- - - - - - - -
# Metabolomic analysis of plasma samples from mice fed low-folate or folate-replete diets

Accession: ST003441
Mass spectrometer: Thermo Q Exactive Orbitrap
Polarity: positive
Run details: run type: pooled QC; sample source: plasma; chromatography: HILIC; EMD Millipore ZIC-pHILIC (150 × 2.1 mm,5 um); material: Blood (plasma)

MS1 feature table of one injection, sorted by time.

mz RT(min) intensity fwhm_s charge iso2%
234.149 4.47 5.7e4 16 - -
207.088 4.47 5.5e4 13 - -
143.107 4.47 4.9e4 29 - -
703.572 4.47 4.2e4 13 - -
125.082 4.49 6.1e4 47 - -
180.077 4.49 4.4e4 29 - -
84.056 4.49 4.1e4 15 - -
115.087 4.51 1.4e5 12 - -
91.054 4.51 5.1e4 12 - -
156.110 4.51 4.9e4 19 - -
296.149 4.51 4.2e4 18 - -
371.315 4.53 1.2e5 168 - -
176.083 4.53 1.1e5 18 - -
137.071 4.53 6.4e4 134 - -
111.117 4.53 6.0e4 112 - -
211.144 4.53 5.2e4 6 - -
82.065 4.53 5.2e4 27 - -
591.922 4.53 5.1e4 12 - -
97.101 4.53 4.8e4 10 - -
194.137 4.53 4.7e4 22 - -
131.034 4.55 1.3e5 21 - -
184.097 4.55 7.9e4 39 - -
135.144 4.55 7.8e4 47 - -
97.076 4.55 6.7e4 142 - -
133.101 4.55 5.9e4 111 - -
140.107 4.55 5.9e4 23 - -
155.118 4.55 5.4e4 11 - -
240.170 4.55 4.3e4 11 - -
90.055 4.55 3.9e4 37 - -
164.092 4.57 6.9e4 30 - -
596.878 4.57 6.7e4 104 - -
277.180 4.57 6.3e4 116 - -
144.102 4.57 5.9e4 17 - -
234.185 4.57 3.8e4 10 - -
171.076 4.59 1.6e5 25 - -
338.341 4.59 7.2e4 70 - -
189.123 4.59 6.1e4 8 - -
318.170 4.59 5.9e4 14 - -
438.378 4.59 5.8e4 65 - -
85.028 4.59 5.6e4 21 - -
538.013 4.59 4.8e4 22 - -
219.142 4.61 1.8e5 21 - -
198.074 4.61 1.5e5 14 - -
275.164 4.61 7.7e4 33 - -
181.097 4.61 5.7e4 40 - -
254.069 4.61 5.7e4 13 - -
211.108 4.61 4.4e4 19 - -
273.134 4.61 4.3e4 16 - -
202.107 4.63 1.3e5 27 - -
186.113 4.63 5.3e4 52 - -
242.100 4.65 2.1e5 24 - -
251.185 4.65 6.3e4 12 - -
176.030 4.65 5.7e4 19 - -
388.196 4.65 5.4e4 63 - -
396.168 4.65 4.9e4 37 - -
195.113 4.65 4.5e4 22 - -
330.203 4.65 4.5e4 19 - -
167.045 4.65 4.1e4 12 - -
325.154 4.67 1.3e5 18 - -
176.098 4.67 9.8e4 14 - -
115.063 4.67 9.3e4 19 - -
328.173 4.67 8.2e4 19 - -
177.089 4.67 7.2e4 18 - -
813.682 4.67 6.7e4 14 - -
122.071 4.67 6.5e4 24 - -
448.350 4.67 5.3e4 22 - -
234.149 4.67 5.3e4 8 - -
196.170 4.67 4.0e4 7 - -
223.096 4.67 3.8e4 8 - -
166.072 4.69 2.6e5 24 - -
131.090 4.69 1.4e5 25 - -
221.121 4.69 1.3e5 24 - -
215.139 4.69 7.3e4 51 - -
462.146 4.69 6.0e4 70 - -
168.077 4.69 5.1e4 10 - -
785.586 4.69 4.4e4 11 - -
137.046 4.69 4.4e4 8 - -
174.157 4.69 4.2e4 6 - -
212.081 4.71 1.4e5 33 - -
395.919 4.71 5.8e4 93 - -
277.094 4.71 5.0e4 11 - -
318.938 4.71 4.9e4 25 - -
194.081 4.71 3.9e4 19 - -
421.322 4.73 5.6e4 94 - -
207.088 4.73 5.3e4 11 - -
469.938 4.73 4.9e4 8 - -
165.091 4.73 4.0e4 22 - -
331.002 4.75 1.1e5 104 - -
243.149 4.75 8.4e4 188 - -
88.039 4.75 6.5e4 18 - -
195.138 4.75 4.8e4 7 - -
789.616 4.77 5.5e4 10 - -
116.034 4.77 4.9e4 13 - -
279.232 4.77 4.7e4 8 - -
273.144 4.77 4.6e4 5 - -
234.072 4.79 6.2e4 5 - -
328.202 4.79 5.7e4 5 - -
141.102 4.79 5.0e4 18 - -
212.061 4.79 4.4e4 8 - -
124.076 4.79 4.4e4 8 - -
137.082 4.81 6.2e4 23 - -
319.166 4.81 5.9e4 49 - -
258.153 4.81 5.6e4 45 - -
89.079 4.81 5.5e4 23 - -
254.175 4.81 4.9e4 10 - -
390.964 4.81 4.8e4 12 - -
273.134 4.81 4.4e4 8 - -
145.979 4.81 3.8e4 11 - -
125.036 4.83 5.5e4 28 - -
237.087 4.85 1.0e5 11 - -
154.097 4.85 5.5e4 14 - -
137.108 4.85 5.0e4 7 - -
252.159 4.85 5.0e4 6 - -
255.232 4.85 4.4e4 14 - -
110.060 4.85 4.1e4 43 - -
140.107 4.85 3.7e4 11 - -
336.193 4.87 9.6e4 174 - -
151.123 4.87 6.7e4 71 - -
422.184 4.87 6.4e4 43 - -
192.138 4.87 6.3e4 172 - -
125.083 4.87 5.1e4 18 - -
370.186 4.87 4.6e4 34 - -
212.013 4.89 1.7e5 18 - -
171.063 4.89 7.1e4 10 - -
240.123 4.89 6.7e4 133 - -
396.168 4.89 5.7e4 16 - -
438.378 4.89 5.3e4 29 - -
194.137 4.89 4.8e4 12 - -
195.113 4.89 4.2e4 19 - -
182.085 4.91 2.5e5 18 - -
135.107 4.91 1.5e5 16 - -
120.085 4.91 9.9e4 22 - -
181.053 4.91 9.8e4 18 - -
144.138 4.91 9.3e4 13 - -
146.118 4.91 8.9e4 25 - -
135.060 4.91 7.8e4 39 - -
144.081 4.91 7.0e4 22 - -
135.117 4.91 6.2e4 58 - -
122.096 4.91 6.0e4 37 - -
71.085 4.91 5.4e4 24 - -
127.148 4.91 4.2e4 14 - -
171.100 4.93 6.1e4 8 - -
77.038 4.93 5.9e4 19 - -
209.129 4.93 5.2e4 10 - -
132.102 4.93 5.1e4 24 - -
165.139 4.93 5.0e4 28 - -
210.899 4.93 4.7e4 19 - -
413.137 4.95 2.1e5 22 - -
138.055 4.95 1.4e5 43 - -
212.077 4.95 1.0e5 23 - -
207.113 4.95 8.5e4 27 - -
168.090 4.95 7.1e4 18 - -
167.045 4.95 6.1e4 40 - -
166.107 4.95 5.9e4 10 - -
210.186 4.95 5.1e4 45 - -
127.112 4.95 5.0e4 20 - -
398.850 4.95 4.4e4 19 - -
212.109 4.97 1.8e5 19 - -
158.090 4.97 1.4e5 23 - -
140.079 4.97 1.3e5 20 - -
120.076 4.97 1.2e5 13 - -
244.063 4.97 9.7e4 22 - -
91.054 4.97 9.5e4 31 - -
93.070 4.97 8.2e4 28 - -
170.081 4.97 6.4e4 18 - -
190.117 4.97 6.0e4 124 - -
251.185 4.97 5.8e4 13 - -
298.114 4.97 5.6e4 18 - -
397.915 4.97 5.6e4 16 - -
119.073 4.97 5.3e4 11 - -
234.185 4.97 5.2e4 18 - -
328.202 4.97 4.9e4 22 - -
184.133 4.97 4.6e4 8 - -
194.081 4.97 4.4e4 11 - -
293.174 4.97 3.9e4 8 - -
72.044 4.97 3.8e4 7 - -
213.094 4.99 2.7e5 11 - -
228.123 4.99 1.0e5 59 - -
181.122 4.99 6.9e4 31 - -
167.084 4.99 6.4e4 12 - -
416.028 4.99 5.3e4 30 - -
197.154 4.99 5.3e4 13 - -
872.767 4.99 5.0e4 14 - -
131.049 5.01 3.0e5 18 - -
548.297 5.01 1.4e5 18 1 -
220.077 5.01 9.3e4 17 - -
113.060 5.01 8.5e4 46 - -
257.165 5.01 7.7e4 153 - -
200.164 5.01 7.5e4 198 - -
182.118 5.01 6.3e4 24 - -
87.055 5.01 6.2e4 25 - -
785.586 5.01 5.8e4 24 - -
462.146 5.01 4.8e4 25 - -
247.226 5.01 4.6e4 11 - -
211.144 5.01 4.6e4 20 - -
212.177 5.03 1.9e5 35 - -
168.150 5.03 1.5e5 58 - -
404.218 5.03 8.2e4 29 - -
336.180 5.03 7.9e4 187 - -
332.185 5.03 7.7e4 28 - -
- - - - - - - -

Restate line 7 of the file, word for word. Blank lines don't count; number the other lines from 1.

mz RT(min) intensity fwhm_s charge iso2%